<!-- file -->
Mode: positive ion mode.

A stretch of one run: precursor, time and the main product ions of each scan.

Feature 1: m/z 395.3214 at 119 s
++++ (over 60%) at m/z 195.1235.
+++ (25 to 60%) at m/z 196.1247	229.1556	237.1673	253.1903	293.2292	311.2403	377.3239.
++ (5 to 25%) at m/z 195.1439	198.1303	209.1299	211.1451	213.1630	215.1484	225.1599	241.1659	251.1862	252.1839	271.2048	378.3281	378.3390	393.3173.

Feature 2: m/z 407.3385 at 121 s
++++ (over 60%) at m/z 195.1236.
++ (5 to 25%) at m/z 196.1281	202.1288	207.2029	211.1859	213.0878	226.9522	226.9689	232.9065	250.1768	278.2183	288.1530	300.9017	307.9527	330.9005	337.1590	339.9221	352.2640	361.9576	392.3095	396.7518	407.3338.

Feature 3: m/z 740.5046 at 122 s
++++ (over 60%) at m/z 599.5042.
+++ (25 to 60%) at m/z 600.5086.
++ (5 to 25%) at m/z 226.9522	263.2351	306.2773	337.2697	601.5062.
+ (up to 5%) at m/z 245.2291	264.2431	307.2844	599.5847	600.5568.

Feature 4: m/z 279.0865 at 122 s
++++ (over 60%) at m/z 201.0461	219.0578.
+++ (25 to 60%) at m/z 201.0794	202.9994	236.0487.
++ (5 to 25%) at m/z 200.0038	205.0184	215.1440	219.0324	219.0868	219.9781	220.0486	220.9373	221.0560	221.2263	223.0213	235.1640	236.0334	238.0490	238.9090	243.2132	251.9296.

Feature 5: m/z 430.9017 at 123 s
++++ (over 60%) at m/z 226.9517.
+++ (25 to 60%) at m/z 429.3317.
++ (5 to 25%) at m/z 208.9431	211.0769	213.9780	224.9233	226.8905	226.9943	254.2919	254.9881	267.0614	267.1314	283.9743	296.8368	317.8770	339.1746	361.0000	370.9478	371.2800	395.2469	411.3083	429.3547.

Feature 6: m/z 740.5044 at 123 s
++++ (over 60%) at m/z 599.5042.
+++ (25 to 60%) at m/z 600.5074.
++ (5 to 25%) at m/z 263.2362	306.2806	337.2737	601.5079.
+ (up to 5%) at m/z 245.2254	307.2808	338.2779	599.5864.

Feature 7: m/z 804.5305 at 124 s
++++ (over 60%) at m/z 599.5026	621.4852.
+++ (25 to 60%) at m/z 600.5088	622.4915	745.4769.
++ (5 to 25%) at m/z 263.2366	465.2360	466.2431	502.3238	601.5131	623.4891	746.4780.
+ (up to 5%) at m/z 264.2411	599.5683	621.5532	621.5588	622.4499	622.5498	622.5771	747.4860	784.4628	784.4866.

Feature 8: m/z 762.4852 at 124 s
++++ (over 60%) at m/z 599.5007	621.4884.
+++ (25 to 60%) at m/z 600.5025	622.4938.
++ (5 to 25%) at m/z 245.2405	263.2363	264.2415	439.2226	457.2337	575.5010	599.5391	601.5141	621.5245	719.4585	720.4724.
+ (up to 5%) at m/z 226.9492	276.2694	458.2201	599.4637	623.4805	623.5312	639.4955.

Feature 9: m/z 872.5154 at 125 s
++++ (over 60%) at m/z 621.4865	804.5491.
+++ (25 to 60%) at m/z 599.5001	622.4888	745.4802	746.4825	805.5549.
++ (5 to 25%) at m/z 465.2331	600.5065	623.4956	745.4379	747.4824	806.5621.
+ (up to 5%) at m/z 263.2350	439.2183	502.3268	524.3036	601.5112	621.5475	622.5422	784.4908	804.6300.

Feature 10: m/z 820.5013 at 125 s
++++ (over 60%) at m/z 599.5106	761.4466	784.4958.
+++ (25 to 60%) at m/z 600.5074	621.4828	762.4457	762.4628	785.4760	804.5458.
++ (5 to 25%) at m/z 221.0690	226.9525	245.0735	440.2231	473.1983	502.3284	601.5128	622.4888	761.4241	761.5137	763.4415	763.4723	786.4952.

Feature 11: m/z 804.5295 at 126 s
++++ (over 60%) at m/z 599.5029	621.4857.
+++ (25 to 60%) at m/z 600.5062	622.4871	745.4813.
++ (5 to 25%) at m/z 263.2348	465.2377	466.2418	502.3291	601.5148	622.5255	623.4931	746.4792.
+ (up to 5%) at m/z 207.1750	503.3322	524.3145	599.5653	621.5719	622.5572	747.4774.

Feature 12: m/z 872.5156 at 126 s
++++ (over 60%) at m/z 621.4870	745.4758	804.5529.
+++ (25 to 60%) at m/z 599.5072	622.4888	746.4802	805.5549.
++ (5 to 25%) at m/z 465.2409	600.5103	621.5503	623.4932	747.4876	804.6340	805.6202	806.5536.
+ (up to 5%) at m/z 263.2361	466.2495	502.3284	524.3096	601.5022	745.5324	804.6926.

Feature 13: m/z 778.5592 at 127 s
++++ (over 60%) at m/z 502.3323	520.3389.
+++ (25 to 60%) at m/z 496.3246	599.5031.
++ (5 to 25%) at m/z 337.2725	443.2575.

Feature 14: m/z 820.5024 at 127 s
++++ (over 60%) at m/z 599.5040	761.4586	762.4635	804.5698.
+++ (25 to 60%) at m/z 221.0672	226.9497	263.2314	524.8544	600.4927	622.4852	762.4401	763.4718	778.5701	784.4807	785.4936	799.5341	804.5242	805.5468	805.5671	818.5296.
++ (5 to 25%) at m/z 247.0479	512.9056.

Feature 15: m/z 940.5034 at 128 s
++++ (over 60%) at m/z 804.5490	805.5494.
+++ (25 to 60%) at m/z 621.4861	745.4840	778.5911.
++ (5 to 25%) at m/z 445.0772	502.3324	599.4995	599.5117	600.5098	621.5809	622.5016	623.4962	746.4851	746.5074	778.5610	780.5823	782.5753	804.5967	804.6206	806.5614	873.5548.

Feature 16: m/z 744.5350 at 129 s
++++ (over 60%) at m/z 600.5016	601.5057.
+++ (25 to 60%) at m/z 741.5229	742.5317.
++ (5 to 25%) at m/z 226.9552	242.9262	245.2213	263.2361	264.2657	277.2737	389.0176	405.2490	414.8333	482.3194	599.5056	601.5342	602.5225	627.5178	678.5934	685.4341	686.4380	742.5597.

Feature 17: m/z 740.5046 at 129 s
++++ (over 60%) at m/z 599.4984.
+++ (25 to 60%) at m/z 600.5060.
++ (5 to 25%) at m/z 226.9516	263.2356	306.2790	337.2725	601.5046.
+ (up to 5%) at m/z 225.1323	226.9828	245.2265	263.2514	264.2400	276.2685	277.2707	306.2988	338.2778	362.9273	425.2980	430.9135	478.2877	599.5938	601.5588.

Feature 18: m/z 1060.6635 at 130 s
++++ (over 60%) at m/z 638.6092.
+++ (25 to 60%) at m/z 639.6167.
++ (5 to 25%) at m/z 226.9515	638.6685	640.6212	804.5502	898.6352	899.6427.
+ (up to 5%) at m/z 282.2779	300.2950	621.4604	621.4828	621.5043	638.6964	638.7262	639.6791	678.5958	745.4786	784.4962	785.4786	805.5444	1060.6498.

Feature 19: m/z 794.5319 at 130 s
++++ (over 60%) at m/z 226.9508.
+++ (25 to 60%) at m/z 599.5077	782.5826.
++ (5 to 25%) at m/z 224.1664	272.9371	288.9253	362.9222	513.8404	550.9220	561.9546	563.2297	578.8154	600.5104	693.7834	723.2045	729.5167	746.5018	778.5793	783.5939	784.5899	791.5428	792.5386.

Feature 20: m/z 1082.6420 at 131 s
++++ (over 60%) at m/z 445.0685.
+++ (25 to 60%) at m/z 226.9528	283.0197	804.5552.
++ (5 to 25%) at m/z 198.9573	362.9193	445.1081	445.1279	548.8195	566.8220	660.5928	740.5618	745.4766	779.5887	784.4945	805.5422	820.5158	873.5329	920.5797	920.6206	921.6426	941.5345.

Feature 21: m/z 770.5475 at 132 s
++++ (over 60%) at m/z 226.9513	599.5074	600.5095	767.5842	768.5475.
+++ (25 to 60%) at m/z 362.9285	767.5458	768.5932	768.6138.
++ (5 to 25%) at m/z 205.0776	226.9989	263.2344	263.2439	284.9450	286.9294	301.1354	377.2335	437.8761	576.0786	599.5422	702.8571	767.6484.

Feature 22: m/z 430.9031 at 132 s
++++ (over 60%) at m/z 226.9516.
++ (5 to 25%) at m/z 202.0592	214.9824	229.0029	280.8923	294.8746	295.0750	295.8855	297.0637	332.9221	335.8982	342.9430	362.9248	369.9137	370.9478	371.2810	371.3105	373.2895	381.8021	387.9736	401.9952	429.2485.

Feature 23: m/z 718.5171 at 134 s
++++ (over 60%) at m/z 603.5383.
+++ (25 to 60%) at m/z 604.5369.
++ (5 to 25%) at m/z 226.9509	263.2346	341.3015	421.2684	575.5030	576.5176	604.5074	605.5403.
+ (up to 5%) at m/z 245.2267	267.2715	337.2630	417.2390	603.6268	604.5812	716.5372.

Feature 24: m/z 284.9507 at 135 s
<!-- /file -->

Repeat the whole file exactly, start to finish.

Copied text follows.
Mode: positive ion mode.

A stretch of one run: precursor, time and the main product ions of each scan.

Feature 1: m/z 395.3214 at 119 s
++++ (over 60%) at m/z 195.1235.
+++ (25 to 60%) at m/z 196.1247	229.1556	237.1673	253.1903	293.2292	311.2403	377.3239.
++ (5 to 25%) at m/z 195.1439	198.1303	209.1299	211.1451	213.1630	215.1484	225.1599	241.1659	251.1862	252.1839	271.2048	378.3281	378.3390	393.3173.

Feature 2: m/z 407.3385 at 121 s
++++ (over 60%) at m/z 195.1236.
++ (5 to 25%) at m/z 196.1281	202.1288	207.2029	211.1859	213.0878	226.9522	226.9689	232.9065	250.1768	278.2183	288.1530	300.9017	307.9527	330.9005	337.1590	339.9221	352.2640	361.9576	392.3095	396.7518	407.3338.

Feature 3: m/z 740.5046 at 122 s
++++ (over 60%) at m/z 599.5042.
+++ (25 to 60%) at m/z 600.5086.
++ (5 to 25%) at m/z 226.9522	263.2351	306.2773	337.2697	601.5062.
+ (up to 5%) at m/z 245.2291	264.2431	307.2844	599.5847	600.5568.

Feature 4: m/z 279.0865 at 122 s
++++ (over 60%) at m/z 201.0461	219.0578.
+++ (25 to 60%) at m/z 201.0794	202.9994	236.0487.
++ (5 to 25%) at m/z 200.0038	205.0184	215.1440	219.0324	219.0868	219.9781	220.0486	220.9373	221.0560	221.2263	223.0213	235.1640	236.0334	238.0490	238.9090	243.2132	251.9296.

Feature 5: m/z 430.9017 at 123 s
++++ (over 60%) at m/z 226.9517.
+++ (25 to 60%) at m/z 429.3317.
++ (5 to 25%) at m/z 208.9431	211.0769	213.9780	224.9233	226.8905	226.9943	254.2919	254.9881	267.0614	267.1314	283.9743	296.8368	317.8770	339.1746	361.0000	370.9478	371.2800	395.2469	411.3083	429.3547.

Feature 6: m/z 740.5044 at 123 s
++++ (over 60%) at m/z 599.5042.
+++ (25 to 60%) at m/z 600.5074.
++ (5 to 25%) at m/z 263.2362	306.2806	337.2737	601.5079.
+ (up to 5%) at m/z 245.2254	307.2808	338.2779	599.5864.

Feature 7: m/z 804.5305 at 124 s
++++ (over 60%) at m/z 599.5026	621.4852.
+++ (25 to 60%) at m/z 600.5088	622.4915	745.4769.
++ (5 to 25%) at m/z 263.2366	465.2360	466.2431	502.3238	601.5131	623.4891	746.4780.
+ (up to 5%) at m/z 264.2411	599.5683	621.5532	621.5588	622.4499	622.5498	622.5771	747.4860	784.4628	784.4866.

Feature 8: m/z 762.4852 at 124 s
++++ (over 60%) at m/z 599.5007	621.4884.
+++ (25 to 60%) at m/z 600.5025	622.4938.
++ (5 to 25%) at m/z 245.2405	263.2363	264.2415	439.2226	457.2337	575.5010	599.5391	601.5141	621.5245	719.4585	720.4724.
+ (up to 5%) at m/z 226.9492	276.2694	458.2201	599.4637	623.4805	623.5312	639.4955.

Feature 9: m/z 872.5154 at 125 s
++++ (over 60%) at m/z 621.4865	804.5491.
+++ (25 to 60%) at m/z 599.5001	622.4888	745.4802	746.4825	805.5549.
++ (5 to 25%) at m/z 465.2331	600.5065	623.4956	745.4379	747.4824	806.5621.
+ (up to 5%) at m/z 263.2350	439.2183	502.3268	524.3036	601.5112	621.5475	622.5422	784.4908	804.6300.

Feature 10: m/z 820.5013 at 125 s
++++ (over 60%) at m/z 599.5106	761.4466	784.4958.
+++ (25 to 60%) at m/z 600.5074	621.4828	762.4457	762.4628	785.4760	804.5458.
++ (5 to 25%) at m/z 221.0690	226.9525	245.0735	440.2231	473.1983	502.3284	601.5128	622.4888	761.4241	761.5137	763.4415	763.4723	786.4952.

Feature 11: m/z 804.5295 at 126 s
++++ (over 60%) at m/z 599.5029	621.4857.
+++ (25 to 60%) at m/z 600.5062	622.4871	745.4813.
++ (5 to 25%) at m/z 263.2348	465.2377	466.2418	502.3291	601.5148	622.5255	623.4931	746.4792.
+ (up to 5%) at m/z 207.1750	503.3322	524.3145	599.5653	621.5719	622.5572	747.4774.

Feature 12: m/z 872.5156 at 126 s
++++ (over 60%) at m/z 621.4870	745.4758	804.5529.
+++ (25 to 60%) at m/z 599.5072	622.4888	746.4802	805.5549.
++ (5 to 25%) at m/z 465.2409	600.5103	621.5503	623.4932	747.4876	804.6340	805.6202	806.5536.
+ (up to 5%) at m/z 263.2361	466.2495	502.3284	524.3096	601.5022	745.5324	804.6926.

Feature 13: m/z 778.5592 at 127 s
++++ (over 60%) at m/z 502.3323	520.3389.
+++ (25 to 60%) at m/z 496.3246	599.5031.
++ (5 to 25%) at m/z 337.2725	443.2575.

Feature 14: m/z 820.5024 at 127 s
++++ (over 60%) at m/z 599.5040	761.4586	762.4635	804.5698.
+++ (25 to 60%) at m/z 221.0672	226.9497	263.2314	524.8544	600.4927	622.4852	762.4401	763.4718	778.5701	784.4807	785.4936	799.5341	804.5242	805.5468	805.5671	818.5296.
++ (5 to 25%) at m/z 247.0479	512.9056.

Feature 15: m/z 940.5034 at 128 s
++++ (over 60%) at m/z 804.5490	805.5494.
+++ (25 to 60%) at m/z 621.4861	745.4840	778.5911.
++ (5 to 25%) at m/z 445.0772	502.3324	599.4995	599.5117	600.5098	621.5809	622.5016	623.4962	746.4851	746.5074	778.5610	780.5823	782.5753	804.5967	804.6206	806.5614	873.5548.

Feature 16: m/z 744.5350 at 129 s
++++ (over 60%) at m/z 600.5016	601.5057.
+++ (25 to 60%) at m/z 741.5229	742.5317.
++ (5 to 25%) at m/z 226.9552	242.9262	245.2213	263.2361	264.2657	277.2737	389.0176	405.2490	414.8333	482.3194	599.5056	601.5342	602.5225	627.5178	678.5934	685.4341	686.4380	742.5597.

Feature 17: m/z 740.5046 at 129 s
++++ (over 60%) at m/z 599.4984.
+++ (25 to 60%) at m/z 600.5060.
++ (5 to 25%) at m/z 226.9516	263.2356	306.2790	337.2725	601.5046.
+ (up to 5%) at m/z 225.1323	226.9828	245.2265	263.2514	264.2400	276.2685	277.2707	306.2988	338.2778	362.9273	425.2980	430.9135	478.2877	599.5938	601.5588.

Feature 18: m/z 1060.6635 at 130 s
++++ (over 60%) at m/z 638.6092.
+++ (25 to 60%) at m/z 639.6167.
++ (5 to 25%) at m/z 226.9515	638.6685	640.6212	804.5502	898.6352	899.6427.
+ (up to 5%) at m/z 282.2779	300.2950	621.4604	621.4828	621.5043	638.6964	638.7262	639.6791	678.5958	745.4786	784.4962	785.4786	805.5444	1060.6498.

Feature 19: m/z 794.5319 at 130 s
++++ (over 60%) at m/z 226.9508.
+++ (25 to 60%) at m/z 599.5077	782.5826.
++ (5 to 25%) at m/z 224.1664	272.9371	288.9253	362.9222	513.8404	550.9220	561.9546	563.2297	578.8154	600.5104	693.7834	723.2045	729.5167	746.5018	778.5793	783.5939	784.5899	791.5428	792.5386.

Feature 20: m/z 1082.6420 at 131 s
++++ (over 60%) at m/z 445.0685.
+++ (25 to 60%) at m/z 226.9528	283.0197	804.5552.
++ (5 to 25%) at m/z 198.9573	362.9193	445.1081	445.1279	548.8195	566.8220	660.5928	740.5618	745.4766	779.5887	784.4945	805.5422	820.5158	873.5329	920.5797	920.6206	921.6426	941.5345.

Feature 21: m/z 770.5475 at 132 s
++++ (over 60%) at m/z 226.9513	599.5074	600.5095	767.5842	768.5475.
+++ (25 to 60%) at m/z 362.9285	767.5458	768.5932	768.6138.
++ (5 to 25%) at m/z 205.0776	226.9989	263.2344	263.2439	284.9450	286.9294	301.1354	377.2335	437.8761	576.0786	599.5422	702.8571	767.6484.

Feature 22: m/z 430.9031 at 132 s
++++ (over 60%) at m/z 226.9516.
++ (5 to 25%) at m/z 202.0592	214.9824	229.0029	280.8923	294.8746	295.0750	295.8855	297.0637	332.9221	335.8982	342.9430	362.9248	369.9137	370.9478	371.2810	371.3105	373.2895	381.8021	387.9736	401.9952	429.2485.

Feature 23: m/z 718.5171 at 134 s
++++ (over 60%) at m/z 603.5383.
+++ (25 to 60%) at m/z 604.5369.
++ (5 to 25%) at m/z 226.9509	263.2346	341.3015	421.2684	575.5030	576.5176	604.5074	605.5403.
+ (up to 5%) at m/z 245.2267	267.2715	337.2630	417.2390	603.6268	604.5812	716.5372.

Feature 24: m/z 284.9507 at 135 s